Hardly a week goes by that an over-height truck and a low-slung bridge on the Merritt Parkway have a close encounter of the worst kind: a collision.
The King Street bridge in Greenwich has been hit 150 times in the last decade, 24 times last year alone. Despite $1.8 million in warning devices installed to prevent these strikes, they keep happening.
All of the bridges on the Merritt Parkway, originally built to a minimum standard of 11 feet at the abutments, are too low for trucks. In some places the bridges are even lower due to roadbed re-grading. The road just wasn’t designed for anything but passenger cars.
Trucks aren’t the only vehicles banned from the parkways. So too are RV’s, cars towing trailers, buses, hearses (in funeral processions) and all commercial vehicles. That includes any vehicle with advertising or logos on it, even passenger cars with “Combi” (combination passenger and commercial) plates.
But we know those trucks are there. We see them all the time. So why aren’t they getting ticketed?
The CT State Police tell me it’s an issue of priorities. They only have two troopers patrolling the Merritt Parkway per shift and their hands are full handling speeders, traffic accidents, drug busts etc. But they still manage to issue a few tickets per shift to the illicit truckers.
The problem is, it’s only a $92 ticket for violating the prohibited vehicles warning signs at every entrance. That’s not much of a deterrent. A bill last year to raise that penalty to $500 never made it to a vote in the legislature.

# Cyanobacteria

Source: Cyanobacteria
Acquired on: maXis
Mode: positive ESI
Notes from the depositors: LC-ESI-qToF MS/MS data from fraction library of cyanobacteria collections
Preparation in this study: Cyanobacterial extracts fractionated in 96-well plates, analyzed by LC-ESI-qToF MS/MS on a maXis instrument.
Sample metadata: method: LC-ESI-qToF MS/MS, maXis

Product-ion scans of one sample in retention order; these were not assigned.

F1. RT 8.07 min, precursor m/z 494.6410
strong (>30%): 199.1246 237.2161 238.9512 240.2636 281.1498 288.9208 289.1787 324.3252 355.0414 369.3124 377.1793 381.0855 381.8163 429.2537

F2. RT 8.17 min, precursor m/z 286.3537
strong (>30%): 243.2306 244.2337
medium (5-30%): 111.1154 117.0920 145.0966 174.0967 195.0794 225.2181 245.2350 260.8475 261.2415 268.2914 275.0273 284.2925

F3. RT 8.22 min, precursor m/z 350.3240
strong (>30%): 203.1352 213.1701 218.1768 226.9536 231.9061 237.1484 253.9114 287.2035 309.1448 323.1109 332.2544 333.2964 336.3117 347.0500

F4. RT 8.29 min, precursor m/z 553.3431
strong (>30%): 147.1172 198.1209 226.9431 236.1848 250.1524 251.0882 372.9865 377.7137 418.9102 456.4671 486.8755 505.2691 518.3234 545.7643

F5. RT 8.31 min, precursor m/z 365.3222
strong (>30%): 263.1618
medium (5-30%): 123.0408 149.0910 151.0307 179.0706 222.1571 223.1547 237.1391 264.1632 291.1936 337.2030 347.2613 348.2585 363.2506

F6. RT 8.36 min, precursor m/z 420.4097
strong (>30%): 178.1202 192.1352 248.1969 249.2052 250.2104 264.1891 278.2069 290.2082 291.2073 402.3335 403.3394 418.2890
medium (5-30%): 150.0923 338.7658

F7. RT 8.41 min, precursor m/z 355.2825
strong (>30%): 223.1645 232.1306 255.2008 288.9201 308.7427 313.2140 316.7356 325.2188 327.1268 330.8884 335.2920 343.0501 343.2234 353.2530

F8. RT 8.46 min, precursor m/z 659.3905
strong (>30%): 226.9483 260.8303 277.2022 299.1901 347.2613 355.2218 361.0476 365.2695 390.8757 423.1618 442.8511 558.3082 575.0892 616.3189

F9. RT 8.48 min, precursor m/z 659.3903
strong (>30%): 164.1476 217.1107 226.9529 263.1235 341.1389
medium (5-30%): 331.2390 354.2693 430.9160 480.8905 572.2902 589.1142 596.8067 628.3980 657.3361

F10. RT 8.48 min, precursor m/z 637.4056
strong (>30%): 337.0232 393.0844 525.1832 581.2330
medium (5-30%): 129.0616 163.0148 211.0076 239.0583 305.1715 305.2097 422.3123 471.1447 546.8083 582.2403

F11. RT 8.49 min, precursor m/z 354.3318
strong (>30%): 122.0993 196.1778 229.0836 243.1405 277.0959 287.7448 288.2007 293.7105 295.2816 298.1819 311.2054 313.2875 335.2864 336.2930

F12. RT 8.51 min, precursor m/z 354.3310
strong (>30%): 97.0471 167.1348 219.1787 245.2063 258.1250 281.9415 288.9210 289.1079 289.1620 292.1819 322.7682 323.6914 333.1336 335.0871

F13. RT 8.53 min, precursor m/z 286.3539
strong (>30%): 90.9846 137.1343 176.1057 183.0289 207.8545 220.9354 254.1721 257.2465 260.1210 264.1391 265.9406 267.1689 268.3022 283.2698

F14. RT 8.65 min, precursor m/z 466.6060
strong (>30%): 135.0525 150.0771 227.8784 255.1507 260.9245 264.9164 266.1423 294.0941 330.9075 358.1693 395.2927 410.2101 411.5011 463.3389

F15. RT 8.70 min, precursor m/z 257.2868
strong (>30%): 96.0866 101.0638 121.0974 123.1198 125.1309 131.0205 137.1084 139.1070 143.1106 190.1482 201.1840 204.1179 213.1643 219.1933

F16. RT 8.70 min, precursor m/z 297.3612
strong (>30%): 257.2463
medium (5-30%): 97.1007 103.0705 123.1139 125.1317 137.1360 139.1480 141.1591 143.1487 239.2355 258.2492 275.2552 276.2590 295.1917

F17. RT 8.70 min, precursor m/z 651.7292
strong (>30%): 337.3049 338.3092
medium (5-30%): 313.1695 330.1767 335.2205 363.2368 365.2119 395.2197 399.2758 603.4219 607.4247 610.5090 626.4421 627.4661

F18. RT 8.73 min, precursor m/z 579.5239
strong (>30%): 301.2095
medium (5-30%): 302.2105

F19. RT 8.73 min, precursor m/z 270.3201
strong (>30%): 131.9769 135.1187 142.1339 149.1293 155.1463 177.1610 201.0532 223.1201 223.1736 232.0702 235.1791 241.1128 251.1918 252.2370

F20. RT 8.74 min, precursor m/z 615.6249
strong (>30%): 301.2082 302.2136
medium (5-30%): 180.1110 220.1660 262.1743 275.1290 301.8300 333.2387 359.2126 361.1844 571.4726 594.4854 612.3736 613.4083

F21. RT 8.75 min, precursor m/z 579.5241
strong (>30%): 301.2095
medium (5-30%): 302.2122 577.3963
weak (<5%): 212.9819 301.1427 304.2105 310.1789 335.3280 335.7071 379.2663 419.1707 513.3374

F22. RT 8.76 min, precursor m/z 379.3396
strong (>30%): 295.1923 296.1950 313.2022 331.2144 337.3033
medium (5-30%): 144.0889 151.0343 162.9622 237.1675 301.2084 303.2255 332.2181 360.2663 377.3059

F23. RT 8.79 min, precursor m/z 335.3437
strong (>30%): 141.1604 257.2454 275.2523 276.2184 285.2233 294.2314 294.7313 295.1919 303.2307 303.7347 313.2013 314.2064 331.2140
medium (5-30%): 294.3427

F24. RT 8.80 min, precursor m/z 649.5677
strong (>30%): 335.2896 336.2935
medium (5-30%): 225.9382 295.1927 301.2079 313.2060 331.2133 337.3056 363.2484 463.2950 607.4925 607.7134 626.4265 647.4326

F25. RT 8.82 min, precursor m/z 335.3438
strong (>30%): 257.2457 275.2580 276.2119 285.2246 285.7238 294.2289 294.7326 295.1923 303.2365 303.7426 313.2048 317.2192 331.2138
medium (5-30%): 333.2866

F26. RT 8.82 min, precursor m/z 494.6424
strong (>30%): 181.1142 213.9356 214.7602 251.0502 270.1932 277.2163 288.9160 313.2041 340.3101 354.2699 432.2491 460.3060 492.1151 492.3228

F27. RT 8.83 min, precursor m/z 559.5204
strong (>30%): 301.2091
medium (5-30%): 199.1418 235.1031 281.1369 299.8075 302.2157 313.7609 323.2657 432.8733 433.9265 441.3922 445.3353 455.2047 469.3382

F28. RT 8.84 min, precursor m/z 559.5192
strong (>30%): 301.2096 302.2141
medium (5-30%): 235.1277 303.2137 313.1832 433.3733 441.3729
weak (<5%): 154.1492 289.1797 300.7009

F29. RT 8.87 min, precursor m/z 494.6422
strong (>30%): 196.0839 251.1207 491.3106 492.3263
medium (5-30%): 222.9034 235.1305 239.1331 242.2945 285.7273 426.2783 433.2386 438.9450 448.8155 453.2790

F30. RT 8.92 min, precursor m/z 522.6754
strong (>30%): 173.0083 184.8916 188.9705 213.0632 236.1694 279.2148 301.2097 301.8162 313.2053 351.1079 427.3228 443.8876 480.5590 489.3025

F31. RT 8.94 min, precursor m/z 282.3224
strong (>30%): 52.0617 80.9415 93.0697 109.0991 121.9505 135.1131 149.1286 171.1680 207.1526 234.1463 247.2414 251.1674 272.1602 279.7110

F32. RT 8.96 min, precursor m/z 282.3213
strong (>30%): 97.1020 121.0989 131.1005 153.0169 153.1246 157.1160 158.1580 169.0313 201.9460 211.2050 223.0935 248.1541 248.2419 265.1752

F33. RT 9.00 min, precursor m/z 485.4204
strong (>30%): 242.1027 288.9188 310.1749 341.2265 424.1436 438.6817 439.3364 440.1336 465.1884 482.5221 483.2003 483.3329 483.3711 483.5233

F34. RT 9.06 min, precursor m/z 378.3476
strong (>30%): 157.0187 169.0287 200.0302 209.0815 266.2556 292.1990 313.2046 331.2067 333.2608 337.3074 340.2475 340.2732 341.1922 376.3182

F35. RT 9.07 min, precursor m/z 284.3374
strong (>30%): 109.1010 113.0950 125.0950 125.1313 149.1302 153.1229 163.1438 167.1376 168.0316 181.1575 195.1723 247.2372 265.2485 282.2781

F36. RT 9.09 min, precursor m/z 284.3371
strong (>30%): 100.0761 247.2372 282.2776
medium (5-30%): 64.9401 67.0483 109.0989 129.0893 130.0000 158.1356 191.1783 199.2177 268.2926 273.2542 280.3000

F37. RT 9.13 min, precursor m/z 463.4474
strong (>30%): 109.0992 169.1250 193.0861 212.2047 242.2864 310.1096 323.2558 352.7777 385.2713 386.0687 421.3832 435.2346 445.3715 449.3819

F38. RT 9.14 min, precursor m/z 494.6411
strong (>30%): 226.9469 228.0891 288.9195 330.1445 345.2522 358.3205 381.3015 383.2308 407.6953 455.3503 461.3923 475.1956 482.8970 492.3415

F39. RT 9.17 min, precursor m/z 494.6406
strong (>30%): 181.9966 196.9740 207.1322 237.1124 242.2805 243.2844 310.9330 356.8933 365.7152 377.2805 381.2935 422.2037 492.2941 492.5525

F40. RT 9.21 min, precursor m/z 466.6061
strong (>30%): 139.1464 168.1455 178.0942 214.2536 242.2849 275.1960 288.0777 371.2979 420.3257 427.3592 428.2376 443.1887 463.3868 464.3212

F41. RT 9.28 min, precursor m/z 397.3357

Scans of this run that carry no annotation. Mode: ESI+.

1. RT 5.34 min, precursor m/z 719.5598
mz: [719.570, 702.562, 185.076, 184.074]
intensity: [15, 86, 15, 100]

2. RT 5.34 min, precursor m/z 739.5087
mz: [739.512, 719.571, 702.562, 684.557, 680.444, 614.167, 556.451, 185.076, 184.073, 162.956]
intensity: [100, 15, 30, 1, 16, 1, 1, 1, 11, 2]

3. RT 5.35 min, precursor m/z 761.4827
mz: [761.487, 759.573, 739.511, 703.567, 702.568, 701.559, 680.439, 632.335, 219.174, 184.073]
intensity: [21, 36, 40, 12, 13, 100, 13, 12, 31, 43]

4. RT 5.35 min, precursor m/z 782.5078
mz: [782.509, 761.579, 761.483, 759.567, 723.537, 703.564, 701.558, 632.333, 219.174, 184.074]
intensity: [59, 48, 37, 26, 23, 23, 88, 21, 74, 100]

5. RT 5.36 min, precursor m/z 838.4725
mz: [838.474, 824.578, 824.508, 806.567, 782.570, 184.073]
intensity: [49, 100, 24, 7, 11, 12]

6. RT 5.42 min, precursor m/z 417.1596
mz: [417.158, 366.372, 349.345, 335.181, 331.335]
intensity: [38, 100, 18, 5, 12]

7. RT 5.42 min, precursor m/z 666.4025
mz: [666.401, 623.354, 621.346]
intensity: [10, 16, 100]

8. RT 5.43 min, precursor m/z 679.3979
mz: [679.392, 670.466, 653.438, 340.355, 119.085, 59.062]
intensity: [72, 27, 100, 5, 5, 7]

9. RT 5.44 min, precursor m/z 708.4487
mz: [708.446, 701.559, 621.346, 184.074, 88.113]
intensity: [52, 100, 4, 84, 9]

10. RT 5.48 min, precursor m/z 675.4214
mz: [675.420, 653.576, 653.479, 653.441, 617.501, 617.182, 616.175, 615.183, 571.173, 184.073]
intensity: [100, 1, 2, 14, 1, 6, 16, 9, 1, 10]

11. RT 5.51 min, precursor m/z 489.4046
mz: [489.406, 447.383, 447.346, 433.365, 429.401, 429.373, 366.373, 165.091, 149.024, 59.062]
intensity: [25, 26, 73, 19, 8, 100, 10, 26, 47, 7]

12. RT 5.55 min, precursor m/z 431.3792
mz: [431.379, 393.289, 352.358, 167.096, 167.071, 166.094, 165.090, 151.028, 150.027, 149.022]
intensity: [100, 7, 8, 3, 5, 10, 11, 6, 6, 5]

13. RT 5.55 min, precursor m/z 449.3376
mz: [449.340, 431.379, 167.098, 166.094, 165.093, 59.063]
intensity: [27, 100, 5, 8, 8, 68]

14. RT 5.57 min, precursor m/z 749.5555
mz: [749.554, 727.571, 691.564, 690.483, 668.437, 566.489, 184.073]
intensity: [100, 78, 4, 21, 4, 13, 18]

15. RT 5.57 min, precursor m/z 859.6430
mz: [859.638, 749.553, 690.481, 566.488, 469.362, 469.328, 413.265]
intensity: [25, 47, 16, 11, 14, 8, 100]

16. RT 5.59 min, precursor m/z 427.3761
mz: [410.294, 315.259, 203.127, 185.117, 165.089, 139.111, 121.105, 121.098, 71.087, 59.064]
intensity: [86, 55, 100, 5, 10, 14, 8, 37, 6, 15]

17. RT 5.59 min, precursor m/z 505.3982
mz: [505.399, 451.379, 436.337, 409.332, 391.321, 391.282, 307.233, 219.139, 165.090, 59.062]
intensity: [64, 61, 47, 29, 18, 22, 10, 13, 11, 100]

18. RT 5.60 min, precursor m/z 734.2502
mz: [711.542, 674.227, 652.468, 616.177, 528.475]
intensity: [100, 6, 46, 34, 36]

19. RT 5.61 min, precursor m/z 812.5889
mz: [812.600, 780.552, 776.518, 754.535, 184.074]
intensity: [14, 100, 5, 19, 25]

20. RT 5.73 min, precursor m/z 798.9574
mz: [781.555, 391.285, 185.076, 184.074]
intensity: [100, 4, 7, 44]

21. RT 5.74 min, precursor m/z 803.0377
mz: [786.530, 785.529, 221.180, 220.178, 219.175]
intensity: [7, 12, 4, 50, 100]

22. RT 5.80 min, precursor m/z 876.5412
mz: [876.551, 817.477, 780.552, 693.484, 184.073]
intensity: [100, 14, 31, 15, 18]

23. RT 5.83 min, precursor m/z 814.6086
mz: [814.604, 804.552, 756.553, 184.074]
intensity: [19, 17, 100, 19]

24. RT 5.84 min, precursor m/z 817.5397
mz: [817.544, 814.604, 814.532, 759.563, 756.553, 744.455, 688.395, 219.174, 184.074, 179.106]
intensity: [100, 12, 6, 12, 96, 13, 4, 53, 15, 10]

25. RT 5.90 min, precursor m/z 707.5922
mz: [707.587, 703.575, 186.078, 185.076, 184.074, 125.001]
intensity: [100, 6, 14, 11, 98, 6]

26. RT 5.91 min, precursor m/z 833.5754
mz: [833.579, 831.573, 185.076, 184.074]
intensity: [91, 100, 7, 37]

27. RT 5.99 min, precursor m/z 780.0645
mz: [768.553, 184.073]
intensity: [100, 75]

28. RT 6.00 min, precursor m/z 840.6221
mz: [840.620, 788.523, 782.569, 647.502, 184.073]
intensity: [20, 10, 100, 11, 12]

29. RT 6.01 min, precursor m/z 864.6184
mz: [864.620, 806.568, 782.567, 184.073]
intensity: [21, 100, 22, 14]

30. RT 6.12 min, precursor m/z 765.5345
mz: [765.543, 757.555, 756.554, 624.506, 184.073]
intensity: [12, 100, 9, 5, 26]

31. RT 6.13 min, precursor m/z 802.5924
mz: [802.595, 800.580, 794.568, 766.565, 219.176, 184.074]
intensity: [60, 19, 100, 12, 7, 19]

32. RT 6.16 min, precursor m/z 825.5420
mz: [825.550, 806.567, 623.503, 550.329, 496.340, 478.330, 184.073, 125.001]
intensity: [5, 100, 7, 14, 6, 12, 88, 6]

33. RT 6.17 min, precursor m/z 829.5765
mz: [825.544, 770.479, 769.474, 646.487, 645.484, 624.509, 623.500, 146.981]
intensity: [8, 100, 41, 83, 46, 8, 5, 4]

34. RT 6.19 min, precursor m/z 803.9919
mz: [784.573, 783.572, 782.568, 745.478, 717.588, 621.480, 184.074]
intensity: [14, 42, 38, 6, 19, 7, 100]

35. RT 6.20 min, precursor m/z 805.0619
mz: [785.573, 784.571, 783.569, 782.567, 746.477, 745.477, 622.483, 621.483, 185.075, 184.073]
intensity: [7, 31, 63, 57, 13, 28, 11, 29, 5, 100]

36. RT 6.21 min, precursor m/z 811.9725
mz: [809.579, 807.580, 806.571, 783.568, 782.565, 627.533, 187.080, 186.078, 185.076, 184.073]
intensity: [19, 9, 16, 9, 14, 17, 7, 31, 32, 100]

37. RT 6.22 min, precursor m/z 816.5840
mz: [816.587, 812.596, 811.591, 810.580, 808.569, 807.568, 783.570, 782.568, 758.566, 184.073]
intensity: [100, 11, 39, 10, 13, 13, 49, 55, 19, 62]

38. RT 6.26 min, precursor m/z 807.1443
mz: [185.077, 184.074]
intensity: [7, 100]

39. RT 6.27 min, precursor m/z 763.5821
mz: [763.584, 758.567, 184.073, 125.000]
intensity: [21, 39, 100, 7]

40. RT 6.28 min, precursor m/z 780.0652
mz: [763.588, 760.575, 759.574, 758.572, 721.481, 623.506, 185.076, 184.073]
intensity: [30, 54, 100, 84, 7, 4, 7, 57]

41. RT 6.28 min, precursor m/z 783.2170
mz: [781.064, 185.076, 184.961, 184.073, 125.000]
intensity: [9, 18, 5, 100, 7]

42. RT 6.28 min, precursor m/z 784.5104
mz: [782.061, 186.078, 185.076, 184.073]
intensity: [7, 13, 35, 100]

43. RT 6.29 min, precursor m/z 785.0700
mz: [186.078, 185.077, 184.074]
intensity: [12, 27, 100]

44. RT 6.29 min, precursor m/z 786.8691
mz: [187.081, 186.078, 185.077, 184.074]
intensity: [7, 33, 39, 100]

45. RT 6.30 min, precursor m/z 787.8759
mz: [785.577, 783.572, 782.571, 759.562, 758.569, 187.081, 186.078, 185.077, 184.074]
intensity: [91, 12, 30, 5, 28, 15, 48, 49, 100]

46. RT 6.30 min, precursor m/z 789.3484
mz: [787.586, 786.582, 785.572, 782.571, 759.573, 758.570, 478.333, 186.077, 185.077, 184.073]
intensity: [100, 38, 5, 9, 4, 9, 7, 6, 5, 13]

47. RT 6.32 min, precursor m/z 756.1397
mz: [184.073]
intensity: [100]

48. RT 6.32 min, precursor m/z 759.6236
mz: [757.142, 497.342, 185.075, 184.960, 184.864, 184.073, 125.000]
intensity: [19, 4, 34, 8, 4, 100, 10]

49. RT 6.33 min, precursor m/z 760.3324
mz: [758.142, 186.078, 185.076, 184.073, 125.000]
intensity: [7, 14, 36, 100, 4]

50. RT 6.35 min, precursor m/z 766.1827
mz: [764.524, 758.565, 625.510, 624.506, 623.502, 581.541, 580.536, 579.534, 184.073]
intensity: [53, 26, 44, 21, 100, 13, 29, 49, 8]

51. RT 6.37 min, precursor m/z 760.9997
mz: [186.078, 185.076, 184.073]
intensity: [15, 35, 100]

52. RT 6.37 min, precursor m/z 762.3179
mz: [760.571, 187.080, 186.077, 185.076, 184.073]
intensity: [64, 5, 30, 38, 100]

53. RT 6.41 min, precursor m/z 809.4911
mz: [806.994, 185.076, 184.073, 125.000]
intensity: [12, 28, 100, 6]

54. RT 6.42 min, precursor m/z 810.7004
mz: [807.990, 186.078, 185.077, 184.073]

The old “Prohibited” signs were hardly noticeable and were wordy and confusing. So CDOT has just changed out all the signs to something simpler, more colorful and attention-getting. Maybe they’ll help.
But even where more sophisticated warning systems employing lasers, blaring horns and flashing lights are in place, bridges still get struck. Blame the drivers.
Many drivers say their GPS for directing them onto the parkways, so some insurance companies are offering financial incentives for fleet owners who use “smart GPS” designed for commercial drivers which will warn drivers of over-height vehicles to stay away. But if you’re using a regular GPS unit or an app like WAZE, you’re out of luck.
When a truck does strike a bridge there are consequences. In addition to often ripping the roof off the vehicle, the troopers also call in their Truck Squad which can issue thousands of dollars in fines if they find other violations regarding the weight of the vehicle, the driver’s log etc.
And as with motor vehicle accidents on any state road, if you damage one of the Merritt Parkway’s historic bridges or knock over a sign, your insurance company is going to pay.
Usually, when an over-height truck strikes one of the Merritt’s 40 concrete underpasses, the truck loses. But any damage to these historic bridges, many of them recently restored, can take months to get repaired — not to mention the incredible backups and delays from these accidents.
When the Merritt Parkway opened in 1940, the speed limit was 40 mph and it was designed to carry 18,000 vehicles a day. These days, outside of the bumper-to-bumper rush hours, the average speed is 73 mph and the parkway handles 90,000 vehicles per day. That’s enough.
We must reject continuing efforts to open this scenic byway to trucks. They just don’t belong there.
Posted with permission of Hearst CT Media. Jim Cameron is founder of The Commuter Action Group, and a member of the Darien Representative Town Meeting.